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In an era best remembered for its civil rights movements, one Filipino left his own mark on history by leading the fight for better working conditions in a country thousands of miles away from his homeland.
Born in San Nicolas, Pangasinan in 1913, Larry Itliong immigrated to the United States in 1929 and worked as a laborer and farmhand in several states including Washington, Alaska, Montana, South Dakota, and California. During his time in Alaska, he earned the nickname “Seven Fingers” after losing three of his fingers in an accident at the cannery where he worked.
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Despite finishing only elementary education, Itliong was a bright young man who read up on law books, spoke several languages, and was an avid believer in workers’ rights. Seeing the plight of his fellow Filipinos and immigrants who were mistreated and paid poorly, Itliong joined strikes and helped set up labor unions including one in Alaska.
On September 8, 1965, Itliong—having settled by then in Delano, California—and several of the ‘manongs’ (term for the first generation of Filipino immigrant workers) in the Agricultural Workers Organizing Committee including Philip Vera Cruz, Benjamin Gines, and Pete Velasco decided to hold a strike against local grape growers in order to demand salaries equivalent to the federal minimum wage and the right to form their own union.
Led by Itliong, more than one thousand Filipino workers walked out of their grape farms to picket. A week after the strike (which would last for five years), they were joined by the Mexican-dominated National Farm Workers led by famous labor leader Cesar Chavez.
For all intents and purposes, the alliance between the Mexicans and the Filipinos was timely as both races were previously pitted against each other by their employers to break up strikes.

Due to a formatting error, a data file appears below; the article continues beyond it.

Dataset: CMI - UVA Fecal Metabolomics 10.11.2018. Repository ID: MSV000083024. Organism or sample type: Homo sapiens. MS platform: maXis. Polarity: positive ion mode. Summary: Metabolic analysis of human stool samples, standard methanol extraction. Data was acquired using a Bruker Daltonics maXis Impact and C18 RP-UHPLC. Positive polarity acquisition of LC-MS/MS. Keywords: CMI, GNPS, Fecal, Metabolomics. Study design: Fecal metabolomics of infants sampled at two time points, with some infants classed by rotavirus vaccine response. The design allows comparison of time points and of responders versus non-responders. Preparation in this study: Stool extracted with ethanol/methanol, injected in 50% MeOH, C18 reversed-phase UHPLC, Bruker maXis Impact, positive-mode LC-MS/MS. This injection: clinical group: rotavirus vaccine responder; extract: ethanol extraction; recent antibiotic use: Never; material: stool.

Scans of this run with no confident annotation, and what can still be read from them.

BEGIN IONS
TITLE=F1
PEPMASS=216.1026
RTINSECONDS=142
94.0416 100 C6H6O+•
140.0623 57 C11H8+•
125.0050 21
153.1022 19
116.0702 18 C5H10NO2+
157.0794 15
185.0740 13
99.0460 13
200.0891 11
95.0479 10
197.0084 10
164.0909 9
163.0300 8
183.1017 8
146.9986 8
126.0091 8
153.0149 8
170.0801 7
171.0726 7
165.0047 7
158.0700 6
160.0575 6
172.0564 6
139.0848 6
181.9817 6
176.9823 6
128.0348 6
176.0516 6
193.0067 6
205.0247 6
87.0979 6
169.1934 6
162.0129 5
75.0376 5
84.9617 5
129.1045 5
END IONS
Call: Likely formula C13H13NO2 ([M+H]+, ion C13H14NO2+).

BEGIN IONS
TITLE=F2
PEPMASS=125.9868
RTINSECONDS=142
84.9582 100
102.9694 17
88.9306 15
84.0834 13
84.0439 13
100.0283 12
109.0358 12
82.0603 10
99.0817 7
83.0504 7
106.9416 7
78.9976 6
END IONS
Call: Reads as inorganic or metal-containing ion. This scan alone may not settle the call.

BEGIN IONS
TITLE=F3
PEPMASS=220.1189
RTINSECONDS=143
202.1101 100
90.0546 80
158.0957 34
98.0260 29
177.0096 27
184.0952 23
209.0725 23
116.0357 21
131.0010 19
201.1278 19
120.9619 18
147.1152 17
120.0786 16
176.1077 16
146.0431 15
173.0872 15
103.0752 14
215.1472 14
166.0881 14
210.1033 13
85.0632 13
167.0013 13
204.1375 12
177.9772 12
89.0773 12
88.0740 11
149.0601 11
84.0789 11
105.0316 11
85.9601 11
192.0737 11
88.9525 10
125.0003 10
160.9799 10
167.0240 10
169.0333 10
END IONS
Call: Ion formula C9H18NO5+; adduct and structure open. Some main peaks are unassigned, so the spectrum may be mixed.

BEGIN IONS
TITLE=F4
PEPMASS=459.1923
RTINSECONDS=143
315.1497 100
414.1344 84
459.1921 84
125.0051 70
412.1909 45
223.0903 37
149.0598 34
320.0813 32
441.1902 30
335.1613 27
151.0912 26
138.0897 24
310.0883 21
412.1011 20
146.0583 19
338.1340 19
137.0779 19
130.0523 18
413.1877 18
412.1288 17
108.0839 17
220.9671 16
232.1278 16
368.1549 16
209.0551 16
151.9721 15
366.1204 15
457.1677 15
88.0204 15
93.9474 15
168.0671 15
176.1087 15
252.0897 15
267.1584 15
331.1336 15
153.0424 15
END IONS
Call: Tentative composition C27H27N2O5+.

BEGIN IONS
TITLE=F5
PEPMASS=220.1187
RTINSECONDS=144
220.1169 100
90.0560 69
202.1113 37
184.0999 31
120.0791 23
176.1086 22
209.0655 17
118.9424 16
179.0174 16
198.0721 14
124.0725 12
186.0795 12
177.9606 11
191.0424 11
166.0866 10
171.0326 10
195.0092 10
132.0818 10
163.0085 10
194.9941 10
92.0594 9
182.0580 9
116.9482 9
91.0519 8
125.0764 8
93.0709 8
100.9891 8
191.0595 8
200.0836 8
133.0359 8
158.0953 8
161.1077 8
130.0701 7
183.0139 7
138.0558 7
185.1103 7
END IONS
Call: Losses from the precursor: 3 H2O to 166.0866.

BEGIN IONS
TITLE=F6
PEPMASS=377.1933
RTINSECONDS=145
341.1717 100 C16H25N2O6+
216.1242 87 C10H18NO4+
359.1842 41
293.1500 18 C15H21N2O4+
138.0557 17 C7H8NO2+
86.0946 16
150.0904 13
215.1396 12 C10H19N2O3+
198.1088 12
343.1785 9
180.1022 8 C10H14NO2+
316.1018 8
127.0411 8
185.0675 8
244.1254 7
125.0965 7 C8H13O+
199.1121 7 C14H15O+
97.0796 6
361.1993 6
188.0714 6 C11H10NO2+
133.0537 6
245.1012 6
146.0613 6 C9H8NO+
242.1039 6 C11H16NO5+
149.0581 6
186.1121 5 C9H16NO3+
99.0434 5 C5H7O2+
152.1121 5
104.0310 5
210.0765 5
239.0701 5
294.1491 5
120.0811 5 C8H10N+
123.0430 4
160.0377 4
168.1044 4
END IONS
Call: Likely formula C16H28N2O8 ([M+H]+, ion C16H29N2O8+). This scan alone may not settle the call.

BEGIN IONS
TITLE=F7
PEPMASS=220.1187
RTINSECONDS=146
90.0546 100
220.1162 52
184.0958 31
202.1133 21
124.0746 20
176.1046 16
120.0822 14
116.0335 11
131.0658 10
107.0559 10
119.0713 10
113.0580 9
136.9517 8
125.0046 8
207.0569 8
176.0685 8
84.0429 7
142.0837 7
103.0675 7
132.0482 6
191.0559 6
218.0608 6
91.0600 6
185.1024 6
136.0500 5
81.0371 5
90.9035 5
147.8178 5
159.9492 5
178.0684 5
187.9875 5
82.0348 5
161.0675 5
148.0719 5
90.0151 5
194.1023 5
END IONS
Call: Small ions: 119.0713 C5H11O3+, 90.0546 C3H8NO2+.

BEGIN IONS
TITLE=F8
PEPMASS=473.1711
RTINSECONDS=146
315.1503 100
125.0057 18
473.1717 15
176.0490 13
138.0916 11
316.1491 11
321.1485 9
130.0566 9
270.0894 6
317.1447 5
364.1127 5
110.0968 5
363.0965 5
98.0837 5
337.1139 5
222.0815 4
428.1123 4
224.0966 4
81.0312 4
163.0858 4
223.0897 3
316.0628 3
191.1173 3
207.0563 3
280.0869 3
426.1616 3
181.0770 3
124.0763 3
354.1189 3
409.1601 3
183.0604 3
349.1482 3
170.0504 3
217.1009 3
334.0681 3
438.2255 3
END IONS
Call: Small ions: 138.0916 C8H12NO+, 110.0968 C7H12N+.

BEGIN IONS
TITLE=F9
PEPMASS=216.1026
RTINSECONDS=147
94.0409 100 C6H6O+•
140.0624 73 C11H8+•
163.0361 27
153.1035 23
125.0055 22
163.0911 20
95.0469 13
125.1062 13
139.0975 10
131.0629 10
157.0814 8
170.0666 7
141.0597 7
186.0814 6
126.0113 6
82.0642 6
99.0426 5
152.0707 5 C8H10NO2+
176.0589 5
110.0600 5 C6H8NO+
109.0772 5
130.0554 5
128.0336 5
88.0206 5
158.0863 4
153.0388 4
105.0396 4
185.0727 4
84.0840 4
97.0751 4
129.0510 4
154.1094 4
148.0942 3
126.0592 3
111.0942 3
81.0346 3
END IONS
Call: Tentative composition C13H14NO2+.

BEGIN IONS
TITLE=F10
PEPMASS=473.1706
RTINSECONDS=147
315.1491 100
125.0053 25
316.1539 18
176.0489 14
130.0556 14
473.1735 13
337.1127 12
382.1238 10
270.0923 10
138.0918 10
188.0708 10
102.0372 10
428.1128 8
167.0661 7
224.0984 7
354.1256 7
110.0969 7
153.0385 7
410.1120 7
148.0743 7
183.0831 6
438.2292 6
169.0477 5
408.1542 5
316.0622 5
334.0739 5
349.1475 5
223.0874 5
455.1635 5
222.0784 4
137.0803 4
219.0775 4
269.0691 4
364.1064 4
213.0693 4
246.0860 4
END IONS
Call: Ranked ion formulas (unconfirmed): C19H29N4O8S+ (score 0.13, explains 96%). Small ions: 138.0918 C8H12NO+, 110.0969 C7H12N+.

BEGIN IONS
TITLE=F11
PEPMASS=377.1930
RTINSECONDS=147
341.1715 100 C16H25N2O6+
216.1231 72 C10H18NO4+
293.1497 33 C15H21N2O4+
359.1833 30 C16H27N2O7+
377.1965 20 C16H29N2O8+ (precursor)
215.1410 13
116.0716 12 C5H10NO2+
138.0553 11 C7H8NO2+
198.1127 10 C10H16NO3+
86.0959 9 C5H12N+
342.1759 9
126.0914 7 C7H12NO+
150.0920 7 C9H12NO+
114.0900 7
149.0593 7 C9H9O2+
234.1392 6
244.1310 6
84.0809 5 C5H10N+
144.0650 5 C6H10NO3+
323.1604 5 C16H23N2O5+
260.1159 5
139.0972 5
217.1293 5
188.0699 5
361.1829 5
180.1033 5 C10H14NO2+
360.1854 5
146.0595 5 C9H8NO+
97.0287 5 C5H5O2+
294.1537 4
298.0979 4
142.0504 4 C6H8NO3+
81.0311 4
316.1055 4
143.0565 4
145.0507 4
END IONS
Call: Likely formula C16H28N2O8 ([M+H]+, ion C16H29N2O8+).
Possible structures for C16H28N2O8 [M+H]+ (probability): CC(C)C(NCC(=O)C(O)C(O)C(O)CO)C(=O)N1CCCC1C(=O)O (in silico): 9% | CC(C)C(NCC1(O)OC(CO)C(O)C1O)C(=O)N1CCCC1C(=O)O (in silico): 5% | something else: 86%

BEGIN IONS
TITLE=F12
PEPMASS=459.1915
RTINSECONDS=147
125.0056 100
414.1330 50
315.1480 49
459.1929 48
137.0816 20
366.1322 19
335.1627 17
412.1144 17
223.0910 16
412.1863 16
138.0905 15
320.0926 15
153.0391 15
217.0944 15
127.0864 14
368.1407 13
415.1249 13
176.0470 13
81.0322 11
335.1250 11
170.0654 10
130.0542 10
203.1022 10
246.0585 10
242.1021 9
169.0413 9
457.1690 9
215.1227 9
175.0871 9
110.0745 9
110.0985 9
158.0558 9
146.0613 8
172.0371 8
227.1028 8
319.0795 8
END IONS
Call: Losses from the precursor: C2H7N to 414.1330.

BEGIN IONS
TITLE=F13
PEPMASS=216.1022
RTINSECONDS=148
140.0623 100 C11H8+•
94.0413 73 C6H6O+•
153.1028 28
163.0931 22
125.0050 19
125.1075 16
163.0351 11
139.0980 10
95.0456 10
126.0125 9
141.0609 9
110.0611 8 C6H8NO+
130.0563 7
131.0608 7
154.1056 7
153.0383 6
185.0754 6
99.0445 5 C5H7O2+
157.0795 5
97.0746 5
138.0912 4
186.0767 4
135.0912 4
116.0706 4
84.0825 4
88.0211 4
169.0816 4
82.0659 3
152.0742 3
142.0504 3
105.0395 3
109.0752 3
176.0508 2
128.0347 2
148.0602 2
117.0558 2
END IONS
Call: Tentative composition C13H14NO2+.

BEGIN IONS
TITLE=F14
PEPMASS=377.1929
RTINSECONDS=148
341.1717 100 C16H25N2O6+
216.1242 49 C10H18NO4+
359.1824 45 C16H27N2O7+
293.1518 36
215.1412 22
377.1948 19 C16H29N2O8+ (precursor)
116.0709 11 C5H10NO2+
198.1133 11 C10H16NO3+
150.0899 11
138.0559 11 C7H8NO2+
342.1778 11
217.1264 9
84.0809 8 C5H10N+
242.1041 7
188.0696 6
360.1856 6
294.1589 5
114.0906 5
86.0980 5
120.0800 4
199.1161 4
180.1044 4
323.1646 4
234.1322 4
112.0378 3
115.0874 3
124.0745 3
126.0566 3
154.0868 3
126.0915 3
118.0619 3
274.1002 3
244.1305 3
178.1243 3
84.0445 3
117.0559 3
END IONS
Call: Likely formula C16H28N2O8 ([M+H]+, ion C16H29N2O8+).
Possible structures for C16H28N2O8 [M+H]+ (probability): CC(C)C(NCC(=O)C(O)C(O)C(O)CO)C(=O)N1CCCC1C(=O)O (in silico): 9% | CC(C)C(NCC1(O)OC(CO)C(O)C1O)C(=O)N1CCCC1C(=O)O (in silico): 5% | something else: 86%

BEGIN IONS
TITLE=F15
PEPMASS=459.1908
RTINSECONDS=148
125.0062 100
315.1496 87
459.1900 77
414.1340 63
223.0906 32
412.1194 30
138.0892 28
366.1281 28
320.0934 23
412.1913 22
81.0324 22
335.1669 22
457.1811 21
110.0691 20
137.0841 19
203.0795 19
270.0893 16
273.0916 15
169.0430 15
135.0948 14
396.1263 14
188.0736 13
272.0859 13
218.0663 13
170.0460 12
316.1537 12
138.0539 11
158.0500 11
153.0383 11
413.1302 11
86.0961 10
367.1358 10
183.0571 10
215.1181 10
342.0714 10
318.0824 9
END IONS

Soon enough, both groups merged into the United Farm Workers (later changing its name to United Farmworkers’ Union) which is America’s pioneering agricultural union for laborers. Chavez sat as president while Itliong became vice president.
Eventually, the case garnered national attention on the plight of immigrant laborers and helped to sway public sympathy towards their cause. In the end, the grape growers acceded to the workers’ request to raise their wages and the right to form their own union.
About the Author: When he isn’t deploring the sad state of Philippine politics, Marcus Vaflor likes to skulk around the Internet for new bits of information which he can weave into a somewhat-average list you might still enjoy. For comments on this article, contact him at: [email protected]
Brown, P. (2012). Forgotten Hero Of Labor Fight; Lonely Quest Of His Son. The New York Times, p. A20. Retrieved from http://goo.gl/lhO829
Kim, H. (1999). Distinguished Asian Americans: A Biographical Dictionary (pp. 138-139). Greenwood Publishing Group.